The practice was in the books. It’d been over for about 20 minutes, but two potentially important pieces of the Husker future remained, throwing each other passes, making each other leap or tightrope the sideline to catch the football.
One of them was redshirt wide receiver Jordan Westerkamp. The other was freshman defensive back Charles Jackson.
Two players who soon could be key figures beneath the crowd's roar were now lost to a quiet game of catch on an empty field.
It is hardly unusual to see Jackson as one of the last remaining Huskers after practice.
He's waited patiently for this chance. He’s not going to let up now that it's here.
“I want to do all I can do, bring what I can to the team,” Jackson said. “Keep working hard every day and see what it comes out to be in the end.”
There’s a reason Husker secondary coach Terry Joseph described Jackson as the “Energizer Bunny” early in fall camp.
“The guy can run all day,” Joseph said then. “He’s very willing to learn.”
During the first five practices of fall camp, Joseph estimated that Jackson said “Yes, sir” to him “probably 5,000 times.”
Jackson's early favorable impression on coaches did not fade. He didn’t play many defensive snaps this fall but had a large role on special teams, recording 10 tackles.
That was nice. But there seems to be much more out there for the 5-foot-11, 175-pound Jackson.
The question: Where do coaches put him?
Along with his work at nickel and cornerback, Jackson has been getting looks at safety, a position where Nebraska will have to replace two seniors next year.
“The thing Charles does best is he runs and hits,” said defensive coordinator John Papuchis. “He has some cover skills to him, obviously. The way we play our safeties, if you run, hit and cover, those are the three things we’re looking for.”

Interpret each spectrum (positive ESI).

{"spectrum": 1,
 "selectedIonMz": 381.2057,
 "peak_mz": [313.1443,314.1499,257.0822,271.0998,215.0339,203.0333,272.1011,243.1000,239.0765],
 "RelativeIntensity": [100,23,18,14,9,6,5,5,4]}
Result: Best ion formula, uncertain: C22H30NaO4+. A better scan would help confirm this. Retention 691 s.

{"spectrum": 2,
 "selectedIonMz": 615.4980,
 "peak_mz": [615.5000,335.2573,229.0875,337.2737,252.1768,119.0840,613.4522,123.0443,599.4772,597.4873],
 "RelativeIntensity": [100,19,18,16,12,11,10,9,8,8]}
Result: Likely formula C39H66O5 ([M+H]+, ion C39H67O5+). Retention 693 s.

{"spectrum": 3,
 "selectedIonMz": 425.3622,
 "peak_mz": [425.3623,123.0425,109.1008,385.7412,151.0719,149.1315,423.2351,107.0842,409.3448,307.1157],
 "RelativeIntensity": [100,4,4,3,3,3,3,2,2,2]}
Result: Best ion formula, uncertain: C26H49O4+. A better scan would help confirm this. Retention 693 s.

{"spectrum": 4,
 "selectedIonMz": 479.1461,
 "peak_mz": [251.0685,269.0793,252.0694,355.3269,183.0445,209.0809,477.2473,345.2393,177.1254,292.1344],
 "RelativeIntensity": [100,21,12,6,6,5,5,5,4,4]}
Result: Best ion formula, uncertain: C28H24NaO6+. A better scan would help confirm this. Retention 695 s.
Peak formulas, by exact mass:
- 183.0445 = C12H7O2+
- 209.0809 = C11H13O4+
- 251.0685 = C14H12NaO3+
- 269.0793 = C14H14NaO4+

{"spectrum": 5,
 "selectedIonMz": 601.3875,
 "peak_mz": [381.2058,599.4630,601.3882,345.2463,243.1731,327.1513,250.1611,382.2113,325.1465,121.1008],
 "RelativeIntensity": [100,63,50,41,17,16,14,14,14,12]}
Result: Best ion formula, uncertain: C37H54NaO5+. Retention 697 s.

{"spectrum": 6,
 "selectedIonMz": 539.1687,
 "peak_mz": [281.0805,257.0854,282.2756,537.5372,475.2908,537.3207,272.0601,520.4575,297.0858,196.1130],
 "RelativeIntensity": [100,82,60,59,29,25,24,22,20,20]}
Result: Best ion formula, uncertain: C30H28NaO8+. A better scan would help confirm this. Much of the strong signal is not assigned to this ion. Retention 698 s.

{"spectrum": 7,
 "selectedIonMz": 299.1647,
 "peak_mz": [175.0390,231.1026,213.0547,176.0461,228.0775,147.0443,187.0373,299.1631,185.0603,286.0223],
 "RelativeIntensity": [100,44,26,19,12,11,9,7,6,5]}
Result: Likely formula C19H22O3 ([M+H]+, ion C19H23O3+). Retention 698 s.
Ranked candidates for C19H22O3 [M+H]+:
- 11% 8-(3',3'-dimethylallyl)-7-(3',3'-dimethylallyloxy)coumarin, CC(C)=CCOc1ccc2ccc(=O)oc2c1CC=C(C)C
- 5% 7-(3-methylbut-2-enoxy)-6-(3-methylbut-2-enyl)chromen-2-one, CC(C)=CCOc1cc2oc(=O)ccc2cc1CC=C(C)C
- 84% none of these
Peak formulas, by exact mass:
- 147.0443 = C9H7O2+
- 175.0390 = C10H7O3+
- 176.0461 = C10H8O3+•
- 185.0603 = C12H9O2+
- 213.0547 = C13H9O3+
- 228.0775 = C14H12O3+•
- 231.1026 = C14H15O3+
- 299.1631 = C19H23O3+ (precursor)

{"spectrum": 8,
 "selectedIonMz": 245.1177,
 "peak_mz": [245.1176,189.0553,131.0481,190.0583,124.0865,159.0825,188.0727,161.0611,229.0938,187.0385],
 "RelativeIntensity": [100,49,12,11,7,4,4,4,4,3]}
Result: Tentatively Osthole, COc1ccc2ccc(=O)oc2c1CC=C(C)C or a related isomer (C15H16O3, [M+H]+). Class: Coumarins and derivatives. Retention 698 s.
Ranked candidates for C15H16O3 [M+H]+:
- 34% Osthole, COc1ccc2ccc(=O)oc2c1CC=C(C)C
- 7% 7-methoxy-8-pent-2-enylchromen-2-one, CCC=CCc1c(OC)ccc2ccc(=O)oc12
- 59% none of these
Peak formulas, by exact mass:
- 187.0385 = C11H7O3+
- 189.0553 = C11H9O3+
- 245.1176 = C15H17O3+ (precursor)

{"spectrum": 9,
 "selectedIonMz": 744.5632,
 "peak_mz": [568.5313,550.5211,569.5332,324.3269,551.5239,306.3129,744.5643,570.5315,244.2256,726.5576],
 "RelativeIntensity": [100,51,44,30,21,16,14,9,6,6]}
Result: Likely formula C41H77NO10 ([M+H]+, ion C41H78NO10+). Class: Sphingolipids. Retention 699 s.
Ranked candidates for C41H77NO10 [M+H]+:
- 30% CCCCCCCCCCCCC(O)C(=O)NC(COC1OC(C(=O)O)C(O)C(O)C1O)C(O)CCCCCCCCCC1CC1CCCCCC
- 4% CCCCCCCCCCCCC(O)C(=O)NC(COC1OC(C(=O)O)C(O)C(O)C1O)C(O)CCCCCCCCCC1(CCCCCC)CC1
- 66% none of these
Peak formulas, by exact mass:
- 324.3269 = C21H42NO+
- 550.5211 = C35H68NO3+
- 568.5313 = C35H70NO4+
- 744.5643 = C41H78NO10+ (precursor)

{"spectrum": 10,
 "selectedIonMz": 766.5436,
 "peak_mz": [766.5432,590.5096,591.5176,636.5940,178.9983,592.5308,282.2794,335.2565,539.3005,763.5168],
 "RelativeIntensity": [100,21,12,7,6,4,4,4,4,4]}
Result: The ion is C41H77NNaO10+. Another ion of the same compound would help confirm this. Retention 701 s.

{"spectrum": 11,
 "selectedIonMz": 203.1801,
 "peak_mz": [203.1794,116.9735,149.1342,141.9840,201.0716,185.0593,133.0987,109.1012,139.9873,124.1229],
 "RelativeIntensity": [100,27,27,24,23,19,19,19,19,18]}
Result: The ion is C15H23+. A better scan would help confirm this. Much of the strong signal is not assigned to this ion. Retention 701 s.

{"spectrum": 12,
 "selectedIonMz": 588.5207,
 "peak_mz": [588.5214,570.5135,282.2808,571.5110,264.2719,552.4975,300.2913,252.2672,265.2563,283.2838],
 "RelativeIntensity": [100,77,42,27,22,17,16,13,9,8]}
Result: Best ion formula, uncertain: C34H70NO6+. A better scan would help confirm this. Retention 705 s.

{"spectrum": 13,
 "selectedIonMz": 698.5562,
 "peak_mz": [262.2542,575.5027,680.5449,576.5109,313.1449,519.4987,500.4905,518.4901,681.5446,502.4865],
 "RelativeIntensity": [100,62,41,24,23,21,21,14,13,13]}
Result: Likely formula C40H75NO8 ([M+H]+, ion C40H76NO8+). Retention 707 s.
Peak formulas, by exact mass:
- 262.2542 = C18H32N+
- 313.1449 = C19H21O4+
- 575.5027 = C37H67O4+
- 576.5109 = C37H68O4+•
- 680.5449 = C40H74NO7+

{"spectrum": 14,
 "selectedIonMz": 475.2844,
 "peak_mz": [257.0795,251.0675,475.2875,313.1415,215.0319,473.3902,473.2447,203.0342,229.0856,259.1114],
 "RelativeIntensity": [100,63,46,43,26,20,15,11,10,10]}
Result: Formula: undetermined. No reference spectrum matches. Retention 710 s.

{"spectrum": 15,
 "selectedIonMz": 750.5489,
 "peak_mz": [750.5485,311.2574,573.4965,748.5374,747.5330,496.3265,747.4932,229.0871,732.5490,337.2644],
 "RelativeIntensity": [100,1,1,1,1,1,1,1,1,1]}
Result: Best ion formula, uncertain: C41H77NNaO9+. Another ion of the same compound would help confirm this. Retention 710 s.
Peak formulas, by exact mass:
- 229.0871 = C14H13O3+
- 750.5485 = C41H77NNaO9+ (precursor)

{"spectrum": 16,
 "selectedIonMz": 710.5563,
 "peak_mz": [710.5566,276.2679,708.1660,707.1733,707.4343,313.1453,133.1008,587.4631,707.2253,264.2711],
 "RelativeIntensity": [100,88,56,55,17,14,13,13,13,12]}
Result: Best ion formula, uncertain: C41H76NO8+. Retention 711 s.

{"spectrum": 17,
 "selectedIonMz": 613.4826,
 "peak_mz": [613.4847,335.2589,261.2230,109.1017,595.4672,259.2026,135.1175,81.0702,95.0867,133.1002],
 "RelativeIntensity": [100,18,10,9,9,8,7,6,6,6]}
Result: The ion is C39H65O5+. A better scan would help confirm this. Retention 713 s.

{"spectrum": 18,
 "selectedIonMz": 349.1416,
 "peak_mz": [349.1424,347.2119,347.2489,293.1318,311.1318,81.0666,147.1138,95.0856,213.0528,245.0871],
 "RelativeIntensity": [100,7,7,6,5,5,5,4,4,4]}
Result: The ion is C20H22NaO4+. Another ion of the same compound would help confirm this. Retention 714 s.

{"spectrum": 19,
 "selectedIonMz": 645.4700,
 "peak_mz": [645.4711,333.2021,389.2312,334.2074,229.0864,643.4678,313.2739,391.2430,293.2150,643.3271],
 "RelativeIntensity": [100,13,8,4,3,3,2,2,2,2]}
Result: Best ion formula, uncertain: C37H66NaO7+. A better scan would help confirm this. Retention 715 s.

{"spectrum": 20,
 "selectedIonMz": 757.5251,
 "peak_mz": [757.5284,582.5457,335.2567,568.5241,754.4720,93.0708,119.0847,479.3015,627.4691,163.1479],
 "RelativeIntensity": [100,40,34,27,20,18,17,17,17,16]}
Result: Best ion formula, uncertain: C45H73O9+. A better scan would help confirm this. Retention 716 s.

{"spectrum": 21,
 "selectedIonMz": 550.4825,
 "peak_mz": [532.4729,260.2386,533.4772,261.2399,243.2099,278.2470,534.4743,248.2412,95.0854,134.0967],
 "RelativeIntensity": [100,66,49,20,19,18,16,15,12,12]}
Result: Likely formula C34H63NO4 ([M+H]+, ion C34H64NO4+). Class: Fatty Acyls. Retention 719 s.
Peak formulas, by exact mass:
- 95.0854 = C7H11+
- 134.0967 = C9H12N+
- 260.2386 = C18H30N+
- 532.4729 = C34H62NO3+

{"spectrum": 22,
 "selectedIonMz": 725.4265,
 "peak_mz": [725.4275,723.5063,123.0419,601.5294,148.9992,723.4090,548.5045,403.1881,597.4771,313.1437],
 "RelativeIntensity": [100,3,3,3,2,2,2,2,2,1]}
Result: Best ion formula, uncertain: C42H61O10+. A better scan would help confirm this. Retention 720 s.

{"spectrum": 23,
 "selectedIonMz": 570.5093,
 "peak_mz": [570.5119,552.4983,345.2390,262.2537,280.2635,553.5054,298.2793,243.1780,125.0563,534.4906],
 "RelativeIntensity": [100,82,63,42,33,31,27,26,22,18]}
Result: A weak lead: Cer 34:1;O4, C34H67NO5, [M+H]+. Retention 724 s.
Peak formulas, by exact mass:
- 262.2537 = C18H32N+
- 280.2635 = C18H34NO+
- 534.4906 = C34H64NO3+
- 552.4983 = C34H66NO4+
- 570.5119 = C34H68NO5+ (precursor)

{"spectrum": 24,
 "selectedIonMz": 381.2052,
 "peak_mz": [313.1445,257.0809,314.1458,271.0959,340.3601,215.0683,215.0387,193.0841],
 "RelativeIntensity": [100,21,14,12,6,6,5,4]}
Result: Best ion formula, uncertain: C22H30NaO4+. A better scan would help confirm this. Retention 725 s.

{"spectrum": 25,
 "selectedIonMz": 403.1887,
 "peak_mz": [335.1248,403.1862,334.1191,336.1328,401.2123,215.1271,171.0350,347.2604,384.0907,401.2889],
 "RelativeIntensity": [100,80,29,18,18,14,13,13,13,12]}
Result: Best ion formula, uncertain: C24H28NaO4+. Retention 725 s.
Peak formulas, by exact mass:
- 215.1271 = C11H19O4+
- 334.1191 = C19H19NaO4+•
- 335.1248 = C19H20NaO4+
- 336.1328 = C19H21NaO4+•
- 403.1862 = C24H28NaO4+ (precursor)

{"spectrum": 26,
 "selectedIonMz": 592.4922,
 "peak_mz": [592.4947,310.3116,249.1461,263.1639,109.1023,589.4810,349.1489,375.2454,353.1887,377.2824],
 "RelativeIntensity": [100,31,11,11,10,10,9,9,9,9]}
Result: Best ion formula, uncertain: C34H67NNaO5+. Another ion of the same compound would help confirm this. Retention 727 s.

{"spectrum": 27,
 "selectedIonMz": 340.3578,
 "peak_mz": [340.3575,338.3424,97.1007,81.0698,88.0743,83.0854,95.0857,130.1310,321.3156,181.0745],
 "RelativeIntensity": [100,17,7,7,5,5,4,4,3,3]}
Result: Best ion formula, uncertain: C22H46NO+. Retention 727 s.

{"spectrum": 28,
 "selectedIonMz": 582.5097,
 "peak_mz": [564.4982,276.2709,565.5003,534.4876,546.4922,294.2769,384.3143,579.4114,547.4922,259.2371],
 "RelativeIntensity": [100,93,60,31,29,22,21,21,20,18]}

He could be a very good safety, Papuchis thinks. But Jackson’s cover skills are strong enough that Papuchis could see the defensive back about anywhere in the secondary.
Jackson is keeping an open mind.
"It just depends where they need me at the moment, where they need depth at. I’m willing to play whatever," he said.
"I feel like safety is more physical. I feel like I’m a fit for safety. They’re all fun."
The native of Spring, Texas, already showed he has perseverance.
A member of the 2011 recruiting class, he had to sit out that year while overcoming some academic hurdles.
Some recruits in that situation are never heard from again. But when the summer of 2012 arrived, Jackson had become one of those satisfying tales.
He had made it to Lincoln.
"I just wanted it. Ever since the time I was ineligible, I wanted it. I wanted it more than anybody else wanted it for me," Jackson said.
He buries his head in a playbook often these days.
It's the only way for one of those young players the Huskers need to rise up over the next nine months.
"The playbook is like another class, I have to say," Jackson said. "You just have to stay in your books. You've just got to study every night."
It was a grind to get here, but that grind never really ends. Not when you want more.
That's why Jackson isn't quick to leave the field when the final practice horn sounds.
"Just can’t let down," he said. "Got to keep moving forward."